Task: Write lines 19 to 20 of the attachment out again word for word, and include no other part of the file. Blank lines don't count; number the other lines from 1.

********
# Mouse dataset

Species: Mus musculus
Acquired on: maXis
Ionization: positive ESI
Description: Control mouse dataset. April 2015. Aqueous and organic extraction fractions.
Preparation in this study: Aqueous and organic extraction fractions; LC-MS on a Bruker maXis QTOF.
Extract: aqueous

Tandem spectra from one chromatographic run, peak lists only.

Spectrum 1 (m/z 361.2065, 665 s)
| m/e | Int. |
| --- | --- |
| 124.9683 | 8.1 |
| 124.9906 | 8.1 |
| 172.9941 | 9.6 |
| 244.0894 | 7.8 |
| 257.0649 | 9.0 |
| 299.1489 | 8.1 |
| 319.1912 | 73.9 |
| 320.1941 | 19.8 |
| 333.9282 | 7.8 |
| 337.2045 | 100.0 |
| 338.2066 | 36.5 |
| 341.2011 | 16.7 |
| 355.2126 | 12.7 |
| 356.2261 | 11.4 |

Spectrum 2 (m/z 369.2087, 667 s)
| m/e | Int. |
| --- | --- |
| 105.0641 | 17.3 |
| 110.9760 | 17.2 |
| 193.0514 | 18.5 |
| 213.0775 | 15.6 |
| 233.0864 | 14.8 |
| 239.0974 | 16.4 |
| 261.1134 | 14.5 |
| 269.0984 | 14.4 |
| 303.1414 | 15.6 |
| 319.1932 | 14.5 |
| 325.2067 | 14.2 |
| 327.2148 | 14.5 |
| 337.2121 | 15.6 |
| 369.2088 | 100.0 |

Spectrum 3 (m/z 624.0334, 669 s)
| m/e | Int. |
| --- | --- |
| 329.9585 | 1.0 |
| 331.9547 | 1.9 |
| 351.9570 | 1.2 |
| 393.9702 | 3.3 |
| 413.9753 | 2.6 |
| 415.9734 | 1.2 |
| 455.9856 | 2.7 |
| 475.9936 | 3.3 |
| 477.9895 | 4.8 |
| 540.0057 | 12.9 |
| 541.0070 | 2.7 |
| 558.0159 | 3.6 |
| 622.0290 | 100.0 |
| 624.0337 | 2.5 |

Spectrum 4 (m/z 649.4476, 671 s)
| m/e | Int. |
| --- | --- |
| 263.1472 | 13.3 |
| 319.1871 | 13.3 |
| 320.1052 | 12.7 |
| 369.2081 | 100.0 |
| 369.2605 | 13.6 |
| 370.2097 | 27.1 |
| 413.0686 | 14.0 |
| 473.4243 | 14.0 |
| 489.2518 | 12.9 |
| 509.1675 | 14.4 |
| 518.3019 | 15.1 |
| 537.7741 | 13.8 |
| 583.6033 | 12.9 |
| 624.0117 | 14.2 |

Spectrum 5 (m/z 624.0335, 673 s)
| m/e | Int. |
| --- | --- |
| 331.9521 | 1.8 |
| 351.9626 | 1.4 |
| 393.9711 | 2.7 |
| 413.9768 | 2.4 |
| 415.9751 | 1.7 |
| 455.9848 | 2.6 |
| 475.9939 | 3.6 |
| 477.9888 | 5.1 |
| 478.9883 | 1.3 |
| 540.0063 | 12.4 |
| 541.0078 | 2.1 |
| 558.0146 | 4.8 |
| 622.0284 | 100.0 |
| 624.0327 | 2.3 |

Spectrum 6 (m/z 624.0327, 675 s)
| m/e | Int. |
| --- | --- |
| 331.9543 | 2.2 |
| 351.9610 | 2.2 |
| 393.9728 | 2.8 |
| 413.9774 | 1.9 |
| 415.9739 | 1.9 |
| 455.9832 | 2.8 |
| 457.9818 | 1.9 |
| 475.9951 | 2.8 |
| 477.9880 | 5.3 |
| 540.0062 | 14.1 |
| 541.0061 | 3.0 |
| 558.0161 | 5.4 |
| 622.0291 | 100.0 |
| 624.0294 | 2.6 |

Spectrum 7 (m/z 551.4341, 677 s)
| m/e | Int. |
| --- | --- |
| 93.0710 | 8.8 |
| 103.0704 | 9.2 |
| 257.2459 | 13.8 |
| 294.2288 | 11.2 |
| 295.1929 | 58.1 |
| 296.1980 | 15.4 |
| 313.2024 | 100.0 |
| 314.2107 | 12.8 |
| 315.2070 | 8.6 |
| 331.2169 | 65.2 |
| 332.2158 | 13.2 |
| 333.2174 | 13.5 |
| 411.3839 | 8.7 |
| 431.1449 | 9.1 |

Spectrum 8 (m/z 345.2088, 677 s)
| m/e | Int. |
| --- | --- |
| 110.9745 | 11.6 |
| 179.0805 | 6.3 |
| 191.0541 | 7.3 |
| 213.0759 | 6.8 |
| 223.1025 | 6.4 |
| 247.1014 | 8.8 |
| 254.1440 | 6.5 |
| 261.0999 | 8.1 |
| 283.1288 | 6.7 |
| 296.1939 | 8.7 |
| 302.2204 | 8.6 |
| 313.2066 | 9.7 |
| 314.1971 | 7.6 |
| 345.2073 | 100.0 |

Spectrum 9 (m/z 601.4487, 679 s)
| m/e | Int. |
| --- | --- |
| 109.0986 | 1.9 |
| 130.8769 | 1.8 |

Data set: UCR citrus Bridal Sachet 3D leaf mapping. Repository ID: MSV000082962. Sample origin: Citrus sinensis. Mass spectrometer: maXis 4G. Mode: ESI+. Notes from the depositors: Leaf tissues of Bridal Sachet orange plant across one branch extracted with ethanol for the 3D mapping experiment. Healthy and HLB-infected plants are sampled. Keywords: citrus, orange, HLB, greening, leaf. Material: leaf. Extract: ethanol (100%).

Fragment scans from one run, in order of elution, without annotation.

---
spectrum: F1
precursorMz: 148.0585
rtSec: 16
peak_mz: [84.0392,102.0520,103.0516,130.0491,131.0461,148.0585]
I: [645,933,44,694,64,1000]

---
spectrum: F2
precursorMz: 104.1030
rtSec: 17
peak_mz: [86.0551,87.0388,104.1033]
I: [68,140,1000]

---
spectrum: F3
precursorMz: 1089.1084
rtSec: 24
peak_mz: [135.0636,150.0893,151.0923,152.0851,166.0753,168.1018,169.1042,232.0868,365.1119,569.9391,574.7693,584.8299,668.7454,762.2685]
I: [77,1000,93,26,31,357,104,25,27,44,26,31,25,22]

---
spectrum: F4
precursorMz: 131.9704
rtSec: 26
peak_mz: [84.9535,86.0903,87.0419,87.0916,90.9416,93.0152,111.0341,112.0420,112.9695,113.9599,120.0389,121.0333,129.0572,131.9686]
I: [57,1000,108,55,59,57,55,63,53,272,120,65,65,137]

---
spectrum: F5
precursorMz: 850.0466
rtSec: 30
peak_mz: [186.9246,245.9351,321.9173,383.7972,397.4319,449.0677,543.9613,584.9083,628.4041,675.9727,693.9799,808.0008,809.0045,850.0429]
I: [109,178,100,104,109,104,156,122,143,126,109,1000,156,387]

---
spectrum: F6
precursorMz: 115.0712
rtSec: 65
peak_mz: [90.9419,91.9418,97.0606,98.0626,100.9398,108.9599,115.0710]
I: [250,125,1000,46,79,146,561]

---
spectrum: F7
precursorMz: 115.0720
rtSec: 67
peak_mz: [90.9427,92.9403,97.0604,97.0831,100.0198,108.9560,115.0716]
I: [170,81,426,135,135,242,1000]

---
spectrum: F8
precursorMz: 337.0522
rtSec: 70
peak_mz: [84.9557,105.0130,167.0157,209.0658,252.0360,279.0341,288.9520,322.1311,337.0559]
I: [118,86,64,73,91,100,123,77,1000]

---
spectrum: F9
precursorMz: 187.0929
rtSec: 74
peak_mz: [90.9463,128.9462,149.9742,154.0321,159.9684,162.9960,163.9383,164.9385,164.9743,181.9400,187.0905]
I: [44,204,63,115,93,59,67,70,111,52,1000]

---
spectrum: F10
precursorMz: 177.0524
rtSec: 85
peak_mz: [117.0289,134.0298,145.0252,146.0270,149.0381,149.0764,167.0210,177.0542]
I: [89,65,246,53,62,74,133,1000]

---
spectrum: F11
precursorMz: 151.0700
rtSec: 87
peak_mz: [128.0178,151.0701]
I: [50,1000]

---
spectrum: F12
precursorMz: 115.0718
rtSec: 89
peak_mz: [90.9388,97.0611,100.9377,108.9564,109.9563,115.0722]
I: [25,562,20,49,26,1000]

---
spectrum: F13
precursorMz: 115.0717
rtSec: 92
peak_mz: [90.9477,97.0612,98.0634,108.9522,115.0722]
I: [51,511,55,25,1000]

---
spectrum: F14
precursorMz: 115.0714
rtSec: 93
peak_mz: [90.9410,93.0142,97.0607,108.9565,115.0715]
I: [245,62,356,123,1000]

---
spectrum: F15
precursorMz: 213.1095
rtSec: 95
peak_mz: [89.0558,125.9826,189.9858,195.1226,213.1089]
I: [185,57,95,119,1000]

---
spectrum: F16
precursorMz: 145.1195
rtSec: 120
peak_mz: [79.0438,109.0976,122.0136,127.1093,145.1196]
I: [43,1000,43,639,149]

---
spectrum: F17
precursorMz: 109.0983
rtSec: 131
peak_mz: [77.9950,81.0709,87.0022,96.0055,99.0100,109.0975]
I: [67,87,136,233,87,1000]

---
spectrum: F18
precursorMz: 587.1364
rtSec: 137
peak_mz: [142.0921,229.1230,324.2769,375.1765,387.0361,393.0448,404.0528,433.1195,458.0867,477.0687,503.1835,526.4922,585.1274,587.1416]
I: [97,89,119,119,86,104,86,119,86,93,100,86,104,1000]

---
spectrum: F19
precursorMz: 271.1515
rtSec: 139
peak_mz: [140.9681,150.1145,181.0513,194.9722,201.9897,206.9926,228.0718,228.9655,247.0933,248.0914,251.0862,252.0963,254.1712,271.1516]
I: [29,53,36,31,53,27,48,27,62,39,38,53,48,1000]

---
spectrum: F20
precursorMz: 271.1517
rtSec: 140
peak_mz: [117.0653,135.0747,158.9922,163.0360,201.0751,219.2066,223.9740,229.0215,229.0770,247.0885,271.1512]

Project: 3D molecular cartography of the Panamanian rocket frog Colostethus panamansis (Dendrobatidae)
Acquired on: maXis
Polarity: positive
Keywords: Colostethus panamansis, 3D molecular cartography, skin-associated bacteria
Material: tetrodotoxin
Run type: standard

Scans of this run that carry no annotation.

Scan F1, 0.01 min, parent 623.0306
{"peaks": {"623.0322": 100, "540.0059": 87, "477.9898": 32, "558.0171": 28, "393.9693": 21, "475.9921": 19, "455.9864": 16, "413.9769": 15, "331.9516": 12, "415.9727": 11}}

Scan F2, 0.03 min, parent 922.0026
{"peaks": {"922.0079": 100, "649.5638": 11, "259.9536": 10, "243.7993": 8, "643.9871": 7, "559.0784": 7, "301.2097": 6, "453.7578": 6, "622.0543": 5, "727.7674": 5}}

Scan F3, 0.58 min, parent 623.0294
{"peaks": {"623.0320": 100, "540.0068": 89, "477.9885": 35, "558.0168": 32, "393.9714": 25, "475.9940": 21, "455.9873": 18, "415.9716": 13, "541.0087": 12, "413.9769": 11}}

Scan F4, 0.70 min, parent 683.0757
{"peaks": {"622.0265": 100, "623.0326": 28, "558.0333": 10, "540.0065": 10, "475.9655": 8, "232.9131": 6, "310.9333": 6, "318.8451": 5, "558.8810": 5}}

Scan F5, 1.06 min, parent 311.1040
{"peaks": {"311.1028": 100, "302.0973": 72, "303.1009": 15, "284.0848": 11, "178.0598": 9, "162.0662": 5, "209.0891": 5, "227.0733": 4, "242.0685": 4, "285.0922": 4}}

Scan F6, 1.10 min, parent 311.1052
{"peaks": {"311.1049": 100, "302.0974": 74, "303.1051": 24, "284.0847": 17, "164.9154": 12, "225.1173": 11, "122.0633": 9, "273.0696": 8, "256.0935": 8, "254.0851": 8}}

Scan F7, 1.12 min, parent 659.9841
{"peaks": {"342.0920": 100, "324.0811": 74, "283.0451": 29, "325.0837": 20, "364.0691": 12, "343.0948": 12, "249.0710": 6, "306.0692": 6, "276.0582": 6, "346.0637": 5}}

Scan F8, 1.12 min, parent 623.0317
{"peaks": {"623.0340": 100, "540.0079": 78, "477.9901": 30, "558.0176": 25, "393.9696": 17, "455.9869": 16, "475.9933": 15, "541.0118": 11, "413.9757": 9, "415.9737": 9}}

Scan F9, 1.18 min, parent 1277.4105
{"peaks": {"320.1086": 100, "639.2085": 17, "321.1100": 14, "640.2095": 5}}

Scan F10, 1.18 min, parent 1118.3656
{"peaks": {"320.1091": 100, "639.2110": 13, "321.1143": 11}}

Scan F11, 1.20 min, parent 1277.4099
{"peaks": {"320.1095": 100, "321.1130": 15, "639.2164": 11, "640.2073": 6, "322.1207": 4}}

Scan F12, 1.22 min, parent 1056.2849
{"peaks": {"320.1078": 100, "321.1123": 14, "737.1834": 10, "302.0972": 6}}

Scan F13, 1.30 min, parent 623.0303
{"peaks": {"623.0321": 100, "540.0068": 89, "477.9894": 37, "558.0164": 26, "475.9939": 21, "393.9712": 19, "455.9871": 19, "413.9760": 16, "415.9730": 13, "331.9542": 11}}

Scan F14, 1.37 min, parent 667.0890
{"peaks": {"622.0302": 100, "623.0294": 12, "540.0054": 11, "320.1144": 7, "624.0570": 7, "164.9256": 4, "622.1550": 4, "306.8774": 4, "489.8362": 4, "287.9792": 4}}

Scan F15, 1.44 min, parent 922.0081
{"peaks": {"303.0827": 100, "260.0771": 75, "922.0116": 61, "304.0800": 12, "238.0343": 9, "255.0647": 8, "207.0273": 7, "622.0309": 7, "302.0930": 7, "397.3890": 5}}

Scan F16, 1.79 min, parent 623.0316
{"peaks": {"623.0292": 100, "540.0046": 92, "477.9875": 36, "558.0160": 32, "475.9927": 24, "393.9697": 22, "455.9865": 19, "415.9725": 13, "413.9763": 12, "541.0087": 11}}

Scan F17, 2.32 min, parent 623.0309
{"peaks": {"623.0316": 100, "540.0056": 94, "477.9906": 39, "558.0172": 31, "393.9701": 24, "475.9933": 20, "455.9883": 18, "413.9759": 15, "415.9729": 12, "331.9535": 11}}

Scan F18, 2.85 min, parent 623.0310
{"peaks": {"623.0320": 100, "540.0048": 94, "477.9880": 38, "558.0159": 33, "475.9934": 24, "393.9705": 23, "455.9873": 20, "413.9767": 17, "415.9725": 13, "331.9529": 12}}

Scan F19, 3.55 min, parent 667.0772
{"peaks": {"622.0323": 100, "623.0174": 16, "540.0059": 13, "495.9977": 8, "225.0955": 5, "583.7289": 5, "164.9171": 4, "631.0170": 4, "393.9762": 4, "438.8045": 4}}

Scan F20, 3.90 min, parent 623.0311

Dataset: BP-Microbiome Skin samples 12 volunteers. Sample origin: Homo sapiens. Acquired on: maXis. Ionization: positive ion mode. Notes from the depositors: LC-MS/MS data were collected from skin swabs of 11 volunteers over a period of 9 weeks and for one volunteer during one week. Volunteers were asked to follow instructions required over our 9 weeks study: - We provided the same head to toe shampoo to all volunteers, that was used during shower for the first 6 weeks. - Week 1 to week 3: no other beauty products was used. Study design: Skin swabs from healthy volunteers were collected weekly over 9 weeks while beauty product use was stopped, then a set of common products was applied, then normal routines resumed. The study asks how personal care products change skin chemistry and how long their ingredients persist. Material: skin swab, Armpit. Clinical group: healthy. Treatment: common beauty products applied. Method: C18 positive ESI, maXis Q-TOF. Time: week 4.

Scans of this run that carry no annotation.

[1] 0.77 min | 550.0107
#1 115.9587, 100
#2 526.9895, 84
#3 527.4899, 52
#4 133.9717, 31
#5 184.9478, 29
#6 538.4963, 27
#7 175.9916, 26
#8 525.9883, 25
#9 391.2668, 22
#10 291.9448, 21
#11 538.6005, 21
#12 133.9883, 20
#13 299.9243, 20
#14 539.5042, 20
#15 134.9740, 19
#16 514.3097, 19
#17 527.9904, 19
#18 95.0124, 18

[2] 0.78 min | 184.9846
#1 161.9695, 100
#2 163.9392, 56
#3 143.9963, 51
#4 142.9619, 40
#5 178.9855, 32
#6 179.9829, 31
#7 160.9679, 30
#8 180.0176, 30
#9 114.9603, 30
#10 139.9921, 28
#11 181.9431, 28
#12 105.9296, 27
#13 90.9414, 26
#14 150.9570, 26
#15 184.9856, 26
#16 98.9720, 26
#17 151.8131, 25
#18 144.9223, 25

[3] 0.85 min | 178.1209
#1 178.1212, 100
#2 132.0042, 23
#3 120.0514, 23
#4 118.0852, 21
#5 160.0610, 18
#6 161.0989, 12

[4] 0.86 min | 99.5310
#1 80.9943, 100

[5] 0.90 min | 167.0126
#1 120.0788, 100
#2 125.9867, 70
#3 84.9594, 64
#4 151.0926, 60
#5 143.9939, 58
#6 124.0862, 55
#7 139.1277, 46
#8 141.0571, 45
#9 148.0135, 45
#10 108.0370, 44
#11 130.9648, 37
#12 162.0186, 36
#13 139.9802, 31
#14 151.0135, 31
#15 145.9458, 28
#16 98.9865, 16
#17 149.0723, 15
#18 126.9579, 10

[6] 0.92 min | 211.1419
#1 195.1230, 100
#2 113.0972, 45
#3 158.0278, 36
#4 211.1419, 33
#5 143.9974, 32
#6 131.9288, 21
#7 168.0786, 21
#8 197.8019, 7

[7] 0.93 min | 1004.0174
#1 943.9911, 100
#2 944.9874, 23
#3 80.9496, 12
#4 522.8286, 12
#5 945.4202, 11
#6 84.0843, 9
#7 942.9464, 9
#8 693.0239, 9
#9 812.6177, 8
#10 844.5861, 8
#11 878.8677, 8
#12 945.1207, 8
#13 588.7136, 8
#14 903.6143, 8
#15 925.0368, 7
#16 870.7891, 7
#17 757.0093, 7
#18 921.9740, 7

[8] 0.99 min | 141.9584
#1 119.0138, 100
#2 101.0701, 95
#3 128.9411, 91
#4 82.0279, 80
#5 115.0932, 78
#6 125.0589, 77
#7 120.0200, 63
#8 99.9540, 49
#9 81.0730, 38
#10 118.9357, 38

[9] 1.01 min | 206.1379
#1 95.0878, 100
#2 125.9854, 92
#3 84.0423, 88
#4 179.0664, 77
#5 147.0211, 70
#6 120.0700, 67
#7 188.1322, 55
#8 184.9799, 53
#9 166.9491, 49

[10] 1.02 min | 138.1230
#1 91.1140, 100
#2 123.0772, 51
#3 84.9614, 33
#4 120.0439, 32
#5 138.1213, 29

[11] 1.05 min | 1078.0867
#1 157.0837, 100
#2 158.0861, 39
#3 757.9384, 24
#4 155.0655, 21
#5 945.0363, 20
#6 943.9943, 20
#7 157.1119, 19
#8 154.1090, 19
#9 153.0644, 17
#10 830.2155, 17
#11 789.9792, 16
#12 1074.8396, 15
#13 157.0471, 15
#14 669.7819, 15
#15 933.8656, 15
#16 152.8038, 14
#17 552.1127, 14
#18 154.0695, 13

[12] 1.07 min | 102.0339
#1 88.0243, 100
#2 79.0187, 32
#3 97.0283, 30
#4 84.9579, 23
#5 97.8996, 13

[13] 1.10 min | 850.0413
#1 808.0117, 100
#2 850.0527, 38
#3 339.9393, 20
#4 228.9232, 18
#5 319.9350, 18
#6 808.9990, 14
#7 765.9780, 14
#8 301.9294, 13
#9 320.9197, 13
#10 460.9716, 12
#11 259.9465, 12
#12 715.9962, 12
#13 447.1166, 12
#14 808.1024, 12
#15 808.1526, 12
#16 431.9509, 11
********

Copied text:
| 320.1941 | 19.8 |
| 333.9282 | 7.8 |